This thick and creamy sweet milk is packed with vitamin D and B-12, leaving you energized and fueled. The coconut fruit grows on tall trees in wet tropical regions like Indonesia, the Philippines and India. It is made by mixing the white flesh of a brown plant with water. It has a tropical, nutty, and sweet flavor. It is best used to thicken soups and smoothies or cool down the spiciness in Indian dishes. This may not be the healthiest substitute if you’re looking to reduce your saturated fat intake, as coconut milk contains as much saturated fat as cow’s milk.

Almond Milk

This light and nutty sweet milk is rich in good fats and vitamin E, helping to protect your immune system and strengthen blood cells from damage. Almonds grow on trees and thrive in hot, dry, sunny weather. As with most nuts, almonds need an extreme amount of water to grow. It takes approximately 14.5 liters of water to produce one almond, which means over six thousand liters are needed to make just 1 liter of almond milk. With California growing 80% of the world’s almonds, it causes concern to produce almond milk in a state that has been dealing with draughts for at least a decade.

Another concern is how almond production can affect the bee population by cross-pollinating the trees and exposing the bees to pesticides. Although in comparison to cow’s milk, unsweetened almond milk offers fewer calories, carbohydrates, and sugars. It’s nutty, smooth, sweet flavor pairs well in coffee, cereal and homemade desserts.

Soy Milk

This vegetable protein milk is a good source of potassium and protein, making it a good nutrient-substitute from dairy milk. The biggest producers of soy milk are the United States and Brazil. Soybeans need lots of sun and can grow in as cold as 60-70 degrees Fahrenheit weather. The beans don’t need that much room to grow, so you can produce larger quantities over a smaller area of land. Soybeans are also an affordable way to feed livestock or turned into oil as a substitute for diesel.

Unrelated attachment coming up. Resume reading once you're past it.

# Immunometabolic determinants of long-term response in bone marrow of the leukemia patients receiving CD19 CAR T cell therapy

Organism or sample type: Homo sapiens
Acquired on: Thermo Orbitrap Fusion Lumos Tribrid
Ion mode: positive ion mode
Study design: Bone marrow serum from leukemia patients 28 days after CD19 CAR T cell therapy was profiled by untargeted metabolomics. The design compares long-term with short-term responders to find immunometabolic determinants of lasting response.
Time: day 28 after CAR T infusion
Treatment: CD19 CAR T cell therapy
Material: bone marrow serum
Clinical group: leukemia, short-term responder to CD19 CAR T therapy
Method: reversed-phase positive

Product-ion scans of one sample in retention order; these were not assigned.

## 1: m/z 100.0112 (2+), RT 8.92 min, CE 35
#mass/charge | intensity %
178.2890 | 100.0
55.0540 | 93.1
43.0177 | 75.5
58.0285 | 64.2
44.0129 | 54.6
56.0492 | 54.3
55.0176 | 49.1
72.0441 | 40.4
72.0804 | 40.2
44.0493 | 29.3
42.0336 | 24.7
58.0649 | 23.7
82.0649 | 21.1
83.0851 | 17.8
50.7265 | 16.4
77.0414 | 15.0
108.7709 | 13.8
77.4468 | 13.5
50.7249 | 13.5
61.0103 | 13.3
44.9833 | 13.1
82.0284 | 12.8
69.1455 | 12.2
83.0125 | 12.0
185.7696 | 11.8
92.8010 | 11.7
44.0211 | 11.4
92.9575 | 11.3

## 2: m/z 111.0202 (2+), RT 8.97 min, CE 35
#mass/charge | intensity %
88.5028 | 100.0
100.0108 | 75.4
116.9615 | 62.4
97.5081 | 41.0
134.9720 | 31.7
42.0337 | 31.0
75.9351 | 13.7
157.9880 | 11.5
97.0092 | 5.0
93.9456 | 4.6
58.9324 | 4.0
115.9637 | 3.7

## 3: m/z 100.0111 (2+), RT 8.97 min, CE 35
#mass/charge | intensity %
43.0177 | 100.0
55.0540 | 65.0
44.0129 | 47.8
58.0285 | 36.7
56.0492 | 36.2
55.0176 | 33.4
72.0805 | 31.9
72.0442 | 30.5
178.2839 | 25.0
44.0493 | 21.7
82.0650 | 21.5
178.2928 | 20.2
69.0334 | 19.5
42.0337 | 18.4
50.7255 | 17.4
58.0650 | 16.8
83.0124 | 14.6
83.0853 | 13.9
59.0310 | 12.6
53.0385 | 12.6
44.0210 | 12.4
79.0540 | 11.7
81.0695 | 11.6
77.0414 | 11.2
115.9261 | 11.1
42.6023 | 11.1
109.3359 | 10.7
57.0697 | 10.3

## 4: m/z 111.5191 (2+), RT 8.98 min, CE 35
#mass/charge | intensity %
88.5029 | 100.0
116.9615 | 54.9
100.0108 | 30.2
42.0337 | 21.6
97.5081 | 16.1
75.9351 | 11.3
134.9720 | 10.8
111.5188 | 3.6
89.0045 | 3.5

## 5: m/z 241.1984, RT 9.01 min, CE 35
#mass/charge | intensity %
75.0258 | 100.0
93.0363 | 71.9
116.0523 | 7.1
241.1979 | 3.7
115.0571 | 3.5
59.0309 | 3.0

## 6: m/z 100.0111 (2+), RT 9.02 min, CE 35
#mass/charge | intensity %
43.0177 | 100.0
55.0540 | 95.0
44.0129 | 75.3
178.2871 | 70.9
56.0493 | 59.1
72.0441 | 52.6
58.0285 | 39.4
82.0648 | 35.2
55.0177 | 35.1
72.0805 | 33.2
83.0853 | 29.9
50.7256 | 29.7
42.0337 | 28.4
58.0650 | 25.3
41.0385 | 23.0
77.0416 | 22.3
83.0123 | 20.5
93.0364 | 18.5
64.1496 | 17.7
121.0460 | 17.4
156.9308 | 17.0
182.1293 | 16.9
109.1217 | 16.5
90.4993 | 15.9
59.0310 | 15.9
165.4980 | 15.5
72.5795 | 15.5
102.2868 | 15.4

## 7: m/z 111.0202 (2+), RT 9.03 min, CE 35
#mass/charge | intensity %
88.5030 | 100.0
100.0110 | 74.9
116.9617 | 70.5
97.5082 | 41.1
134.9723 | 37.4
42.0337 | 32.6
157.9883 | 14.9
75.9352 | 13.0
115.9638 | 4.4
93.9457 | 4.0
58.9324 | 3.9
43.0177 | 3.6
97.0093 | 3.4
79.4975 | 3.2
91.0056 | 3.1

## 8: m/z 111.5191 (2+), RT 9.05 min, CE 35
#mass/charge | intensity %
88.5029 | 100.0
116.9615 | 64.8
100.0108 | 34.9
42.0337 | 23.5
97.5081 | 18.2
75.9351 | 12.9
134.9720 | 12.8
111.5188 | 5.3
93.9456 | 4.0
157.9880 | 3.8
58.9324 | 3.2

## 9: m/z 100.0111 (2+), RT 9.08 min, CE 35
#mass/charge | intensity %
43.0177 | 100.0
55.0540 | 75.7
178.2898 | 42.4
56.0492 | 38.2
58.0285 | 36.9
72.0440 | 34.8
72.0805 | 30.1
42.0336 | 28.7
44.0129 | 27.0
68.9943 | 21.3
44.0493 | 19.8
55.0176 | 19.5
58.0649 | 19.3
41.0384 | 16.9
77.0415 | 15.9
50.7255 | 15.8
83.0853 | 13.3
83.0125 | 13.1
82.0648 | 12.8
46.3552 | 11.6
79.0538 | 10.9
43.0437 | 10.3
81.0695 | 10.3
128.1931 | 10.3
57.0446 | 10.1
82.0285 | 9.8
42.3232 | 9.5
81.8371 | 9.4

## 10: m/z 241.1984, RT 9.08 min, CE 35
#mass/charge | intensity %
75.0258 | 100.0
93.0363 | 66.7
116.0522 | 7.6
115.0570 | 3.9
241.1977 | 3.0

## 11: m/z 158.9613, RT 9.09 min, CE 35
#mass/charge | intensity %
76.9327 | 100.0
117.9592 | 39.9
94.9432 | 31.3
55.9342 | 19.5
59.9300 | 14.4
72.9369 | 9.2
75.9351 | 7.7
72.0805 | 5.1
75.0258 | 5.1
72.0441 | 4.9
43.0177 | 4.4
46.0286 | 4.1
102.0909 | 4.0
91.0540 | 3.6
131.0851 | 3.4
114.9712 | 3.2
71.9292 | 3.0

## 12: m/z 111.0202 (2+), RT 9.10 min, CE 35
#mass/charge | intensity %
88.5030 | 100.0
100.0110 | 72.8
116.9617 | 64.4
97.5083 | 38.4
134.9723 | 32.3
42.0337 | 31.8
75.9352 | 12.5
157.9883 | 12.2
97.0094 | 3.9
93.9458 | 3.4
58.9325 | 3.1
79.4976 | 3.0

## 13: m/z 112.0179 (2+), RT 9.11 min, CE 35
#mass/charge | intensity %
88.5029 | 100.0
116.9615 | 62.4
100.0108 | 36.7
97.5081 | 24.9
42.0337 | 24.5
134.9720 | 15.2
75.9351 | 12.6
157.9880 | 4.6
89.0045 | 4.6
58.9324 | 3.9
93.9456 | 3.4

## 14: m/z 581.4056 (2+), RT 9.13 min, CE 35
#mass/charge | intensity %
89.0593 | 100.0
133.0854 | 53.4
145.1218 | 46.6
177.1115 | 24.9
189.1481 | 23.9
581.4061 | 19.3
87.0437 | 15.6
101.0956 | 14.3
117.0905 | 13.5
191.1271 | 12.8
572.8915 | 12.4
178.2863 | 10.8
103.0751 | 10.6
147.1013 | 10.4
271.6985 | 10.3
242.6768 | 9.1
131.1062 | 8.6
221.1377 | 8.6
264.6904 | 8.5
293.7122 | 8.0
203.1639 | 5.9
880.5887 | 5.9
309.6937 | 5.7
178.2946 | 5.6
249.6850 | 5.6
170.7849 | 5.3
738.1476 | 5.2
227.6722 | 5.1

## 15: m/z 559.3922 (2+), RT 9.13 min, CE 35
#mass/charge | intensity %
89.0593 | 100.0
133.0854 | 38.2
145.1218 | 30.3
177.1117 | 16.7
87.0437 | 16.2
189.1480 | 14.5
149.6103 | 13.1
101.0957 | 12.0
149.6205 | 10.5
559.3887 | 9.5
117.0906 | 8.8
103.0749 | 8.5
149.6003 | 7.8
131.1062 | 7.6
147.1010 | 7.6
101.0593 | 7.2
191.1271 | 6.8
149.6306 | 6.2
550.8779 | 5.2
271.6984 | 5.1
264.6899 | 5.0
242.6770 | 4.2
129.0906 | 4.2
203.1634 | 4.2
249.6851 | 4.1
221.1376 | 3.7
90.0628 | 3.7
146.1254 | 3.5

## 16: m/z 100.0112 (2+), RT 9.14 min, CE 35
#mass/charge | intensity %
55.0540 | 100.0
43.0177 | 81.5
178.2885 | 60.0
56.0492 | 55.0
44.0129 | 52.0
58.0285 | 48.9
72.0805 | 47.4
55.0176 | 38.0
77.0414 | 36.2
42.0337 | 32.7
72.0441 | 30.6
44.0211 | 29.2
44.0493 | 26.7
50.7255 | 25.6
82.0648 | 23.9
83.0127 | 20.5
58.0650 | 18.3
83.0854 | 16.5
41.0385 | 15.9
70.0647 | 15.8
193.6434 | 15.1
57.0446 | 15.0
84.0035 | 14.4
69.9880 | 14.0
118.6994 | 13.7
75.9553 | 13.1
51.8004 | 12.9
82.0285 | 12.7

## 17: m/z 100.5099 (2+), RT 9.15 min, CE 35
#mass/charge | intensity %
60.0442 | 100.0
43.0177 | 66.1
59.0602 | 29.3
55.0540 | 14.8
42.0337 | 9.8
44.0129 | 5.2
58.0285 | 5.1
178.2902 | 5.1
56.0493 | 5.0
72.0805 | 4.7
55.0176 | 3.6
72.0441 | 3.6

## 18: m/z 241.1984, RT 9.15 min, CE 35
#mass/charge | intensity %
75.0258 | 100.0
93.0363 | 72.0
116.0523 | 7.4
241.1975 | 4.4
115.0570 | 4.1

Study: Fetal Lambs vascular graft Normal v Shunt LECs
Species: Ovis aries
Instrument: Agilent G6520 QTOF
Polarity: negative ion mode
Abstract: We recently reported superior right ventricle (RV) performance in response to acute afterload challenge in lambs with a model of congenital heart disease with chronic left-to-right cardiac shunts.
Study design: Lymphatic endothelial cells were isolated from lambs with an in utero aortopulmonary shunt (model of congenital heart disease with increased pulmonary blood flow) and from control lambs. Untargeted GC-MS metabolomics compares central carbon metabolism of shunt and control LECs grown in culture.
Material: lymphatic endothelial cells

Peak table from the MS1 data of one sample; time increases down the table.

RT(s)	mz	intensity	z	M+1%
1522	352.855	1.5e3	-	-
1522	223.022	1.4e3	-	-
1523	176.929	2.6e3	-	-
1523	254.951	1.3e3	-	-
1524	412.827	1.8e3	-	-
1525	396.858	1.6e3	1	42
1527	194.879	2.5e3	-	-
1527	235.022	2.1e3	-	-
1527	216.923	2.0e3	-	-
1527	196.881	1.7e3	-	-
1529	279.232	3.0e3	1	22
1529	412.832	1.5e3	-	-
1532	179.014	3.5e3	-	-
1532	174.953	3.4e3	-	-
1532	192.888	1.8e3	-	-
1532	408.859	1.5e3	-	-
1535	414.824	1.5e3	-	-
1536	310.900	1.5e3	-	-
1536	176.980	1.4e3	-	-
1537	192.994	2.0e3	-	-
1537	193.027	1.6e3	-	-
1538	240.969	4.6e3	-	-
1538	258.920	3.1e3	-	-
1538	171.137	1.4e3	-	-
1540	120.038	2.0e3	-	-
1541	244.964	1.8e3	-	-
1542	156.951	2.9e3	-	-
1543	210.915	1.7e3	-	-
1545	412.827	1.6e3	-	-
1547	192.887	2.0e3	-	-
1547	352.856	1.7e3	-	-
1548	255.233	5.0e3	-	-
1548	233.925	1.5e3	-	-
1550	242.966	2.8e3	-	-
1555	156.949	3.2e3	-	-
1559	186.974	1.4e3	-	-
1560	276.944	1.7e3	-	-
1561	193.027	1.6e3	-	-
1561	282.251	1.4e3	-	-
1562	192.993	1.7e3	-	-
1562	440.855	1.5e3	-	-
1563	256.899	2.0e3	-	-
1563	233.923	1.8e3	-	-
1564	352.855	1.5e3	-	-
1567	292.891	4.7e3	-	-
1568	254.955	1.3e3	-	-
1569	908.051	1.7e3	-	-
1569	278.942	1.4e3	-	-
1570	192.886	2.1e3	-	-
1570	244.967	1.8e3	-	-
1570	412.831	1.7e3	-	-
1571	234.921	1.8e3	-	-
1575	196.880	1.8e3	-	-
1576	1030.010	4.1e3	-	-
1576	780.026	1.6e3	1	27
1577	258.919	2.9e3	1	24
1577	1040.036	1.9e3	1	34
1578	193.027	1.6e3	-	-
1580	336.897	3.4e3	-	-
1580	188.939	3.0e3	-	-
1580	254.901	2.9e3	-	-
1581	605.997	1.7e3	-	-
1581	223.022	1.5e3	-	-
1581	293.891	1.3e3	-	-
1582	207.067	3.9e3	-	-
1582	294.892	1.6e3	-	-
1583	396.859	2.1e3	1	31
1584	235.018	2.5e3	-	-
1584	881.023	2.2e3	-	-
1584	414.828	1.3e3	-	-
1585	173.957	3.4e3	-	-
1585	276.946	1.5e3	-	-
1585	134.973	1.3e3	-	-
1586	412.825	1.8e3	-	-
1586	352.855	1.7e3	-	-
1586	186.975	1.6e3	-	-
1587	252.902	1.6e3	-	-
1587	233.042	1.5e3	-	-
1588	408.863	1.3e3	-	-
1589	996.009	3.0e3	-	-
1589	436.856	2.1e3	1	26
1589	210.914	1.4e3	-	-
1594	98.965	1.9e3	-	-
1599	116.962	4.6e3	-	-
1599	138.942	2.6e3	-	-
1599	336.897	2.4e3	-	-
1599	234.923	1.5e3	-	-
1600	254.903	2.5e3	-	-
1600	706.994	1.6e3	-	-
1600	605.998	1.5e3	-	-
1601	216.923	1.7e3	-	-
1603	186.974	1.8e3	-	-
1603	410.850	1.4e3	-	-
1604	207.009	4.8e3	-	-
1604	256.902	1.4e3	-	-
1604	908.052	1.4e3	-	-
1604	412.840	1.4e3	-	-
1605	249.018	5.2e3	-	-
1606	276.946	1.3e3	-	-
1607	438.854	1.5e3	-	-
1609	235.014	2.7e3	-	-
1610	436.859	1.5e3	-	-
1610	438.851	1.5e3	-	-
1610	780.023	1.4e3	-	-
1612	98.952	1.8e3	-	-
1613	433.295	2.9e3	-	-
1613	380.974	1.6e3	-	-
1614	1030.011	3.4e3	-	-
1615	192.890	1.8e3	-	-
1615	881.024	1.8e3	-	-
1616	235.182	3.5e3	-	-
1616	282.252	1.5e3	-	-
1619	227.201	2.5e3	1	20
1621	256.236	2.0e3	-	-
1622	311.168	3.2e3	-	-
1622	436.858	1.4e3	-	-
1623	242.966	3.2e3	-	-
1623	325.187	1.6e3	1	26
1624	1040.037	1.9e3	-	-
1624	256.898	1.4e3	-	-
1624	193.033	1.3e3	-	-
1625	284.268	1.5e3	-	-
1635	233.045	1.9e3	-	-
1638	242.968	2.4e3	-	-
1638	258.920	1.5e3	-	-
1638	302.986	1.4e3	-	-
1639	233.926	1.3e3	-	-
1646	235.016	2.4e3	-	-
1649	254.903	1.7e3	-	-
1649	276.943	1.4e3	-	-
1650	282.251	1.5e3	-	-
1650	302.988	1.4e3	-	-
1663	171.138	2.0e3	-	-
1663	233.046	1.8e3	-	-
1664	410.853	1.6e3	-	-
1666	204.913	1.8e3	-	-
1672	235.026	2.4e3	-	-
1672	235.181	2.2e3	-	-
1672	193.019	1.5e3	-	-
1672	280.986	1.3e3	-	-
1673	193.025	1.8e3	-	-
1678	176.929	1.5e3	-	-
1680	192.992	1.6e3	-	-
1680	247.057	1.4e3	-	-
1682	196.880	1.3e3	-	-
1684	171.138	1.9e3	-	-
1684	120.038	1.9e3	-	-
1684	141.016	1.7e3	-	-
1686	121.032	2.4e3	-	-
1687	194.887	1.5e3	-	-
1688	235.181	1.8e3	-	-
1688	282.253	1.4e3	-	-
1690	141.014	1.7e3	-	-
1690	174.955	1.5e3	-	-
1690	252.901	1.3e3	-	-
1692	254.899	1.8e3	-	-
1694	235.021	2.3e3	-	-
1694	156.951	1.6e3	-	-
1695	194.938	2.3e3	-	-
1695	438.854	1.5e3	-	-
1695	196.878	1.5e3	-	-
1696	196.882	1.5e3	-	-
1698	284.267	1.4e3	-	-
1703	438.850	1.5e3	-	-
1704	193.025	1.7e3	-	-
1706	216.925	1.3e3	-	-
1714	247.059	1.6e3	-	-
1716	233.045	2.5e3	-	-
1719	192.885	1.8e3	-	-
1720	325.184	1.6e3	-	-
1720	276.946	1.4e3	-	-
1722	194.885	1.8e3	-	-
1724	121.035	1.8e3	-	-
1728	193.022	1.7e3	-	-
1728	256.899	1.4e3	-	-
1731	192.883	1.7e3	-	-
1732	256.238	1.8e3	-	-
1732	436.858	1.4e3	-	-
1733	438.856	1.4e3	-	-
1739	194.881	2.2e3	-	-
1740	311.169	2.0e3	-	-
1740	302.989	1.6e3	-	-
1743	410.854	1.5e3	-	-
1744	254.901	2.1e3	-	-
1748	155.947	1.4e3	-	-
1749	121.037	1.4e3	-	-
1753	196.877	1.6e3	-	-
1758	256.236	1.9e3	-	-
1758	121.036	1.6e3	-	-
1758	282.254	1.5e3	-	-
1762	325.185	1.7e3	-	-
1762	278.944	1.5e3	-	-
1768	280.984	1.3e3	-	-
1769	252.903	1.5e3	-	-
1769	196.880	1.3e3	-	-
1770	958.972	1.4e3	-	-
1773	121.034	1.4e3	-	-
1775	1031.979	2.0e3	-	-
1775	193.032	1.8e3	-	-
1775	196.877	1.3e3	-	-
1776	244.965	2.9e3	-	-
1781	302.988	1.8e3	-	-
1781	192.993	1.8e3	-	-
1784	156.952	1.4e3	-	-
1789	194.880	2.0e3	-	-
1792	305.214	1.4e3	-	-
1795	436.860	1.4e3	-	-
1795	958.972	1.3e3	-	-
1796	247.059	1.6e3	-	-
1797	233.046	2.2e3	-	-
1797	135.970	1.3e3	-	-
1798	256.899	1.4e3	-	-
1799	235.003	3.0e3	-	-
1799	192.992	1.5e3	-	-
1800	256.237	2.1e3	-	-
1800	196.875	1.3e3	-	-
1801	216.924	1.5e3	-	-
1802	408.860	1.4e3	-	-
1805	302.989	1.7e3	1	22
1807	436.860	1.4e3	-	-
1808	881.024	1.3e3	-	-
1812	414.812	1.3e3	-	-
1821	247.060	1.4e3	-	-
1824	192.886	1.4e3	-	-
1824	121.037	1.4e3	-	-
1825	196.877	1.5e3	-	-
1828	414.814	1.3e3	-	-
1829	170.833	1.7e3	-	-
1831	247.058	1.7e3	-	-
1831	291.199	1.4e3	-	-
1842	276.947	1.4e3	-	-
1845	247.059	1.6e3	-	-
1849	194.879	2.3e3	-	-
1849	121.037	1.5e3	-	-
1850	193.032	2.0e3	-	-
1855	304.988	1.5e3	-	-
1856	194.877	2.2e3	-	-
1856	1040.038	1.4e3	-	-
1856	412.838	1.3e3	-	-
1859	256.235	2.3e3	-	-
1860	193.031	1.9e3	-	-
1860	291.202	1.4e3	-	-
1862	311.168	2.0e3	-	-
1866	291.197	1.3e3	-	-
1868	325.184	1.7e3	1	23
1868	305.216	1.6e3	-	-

Unfortunately, as the demand for soy increases, soybean farms are becoming a major driver of deforestation by plowing natural land to make room for more production. As a substitute for dairy milk, soy milk is a great source of protein, with 7 grams per cup compared to 8 grams in a cup of dairy milk. It’s beany taste is often sweetened with either vanilla or chocolate, and, similar to almond milk, pairs well in coffee, oatmeal, or baked goods.

Oat Milk

These days, you’re seeing a rise in oat milk with brands like Chobani, Starbucks, Dunkin Donuts and Trader Joe’s offering it up. Oat milk sales have increased significantly since the onset of the pandemic. Out of all of the alternatives, oat milk seems to be the reigning champion for the least environmental impact in comparison to dairy milk. This grain is a good natural source for vitamin B, providing you with nutrients that support good bone health.

Similar to soybeans, oats love to grow in cooler summer temperatures and are typically grown in the United States and Canada to produce oat milk and animal feed. It’s made with less water than soy milk (about an eighth of the amount of water). From its long shelf life to the creaminess it adds to coffee, oat milk may be your best option for a milk substitute—and one you can easily make at home.


Spread the Love

From dairy milk to plant-based milk, this shift in consumer demand to local and organic production helps our food ecosystem in the long run by moving away from large monolithic producers. Decentralization helps the overall ecosystem by supporting a number of small and medium farms, giving more control and care to the making process.

The more options we have in purchasing dairy milk and its alternatives means a greater need for education on what’s good for our bodies and the environment, and what is not. Read labels and diversify your diet with options.

Tagged: Milk, milk substitutes, milk alternatives, soy milk, plant milks, almond milk, coconut milk, oat milk, climate change, environmentalism, eco friendly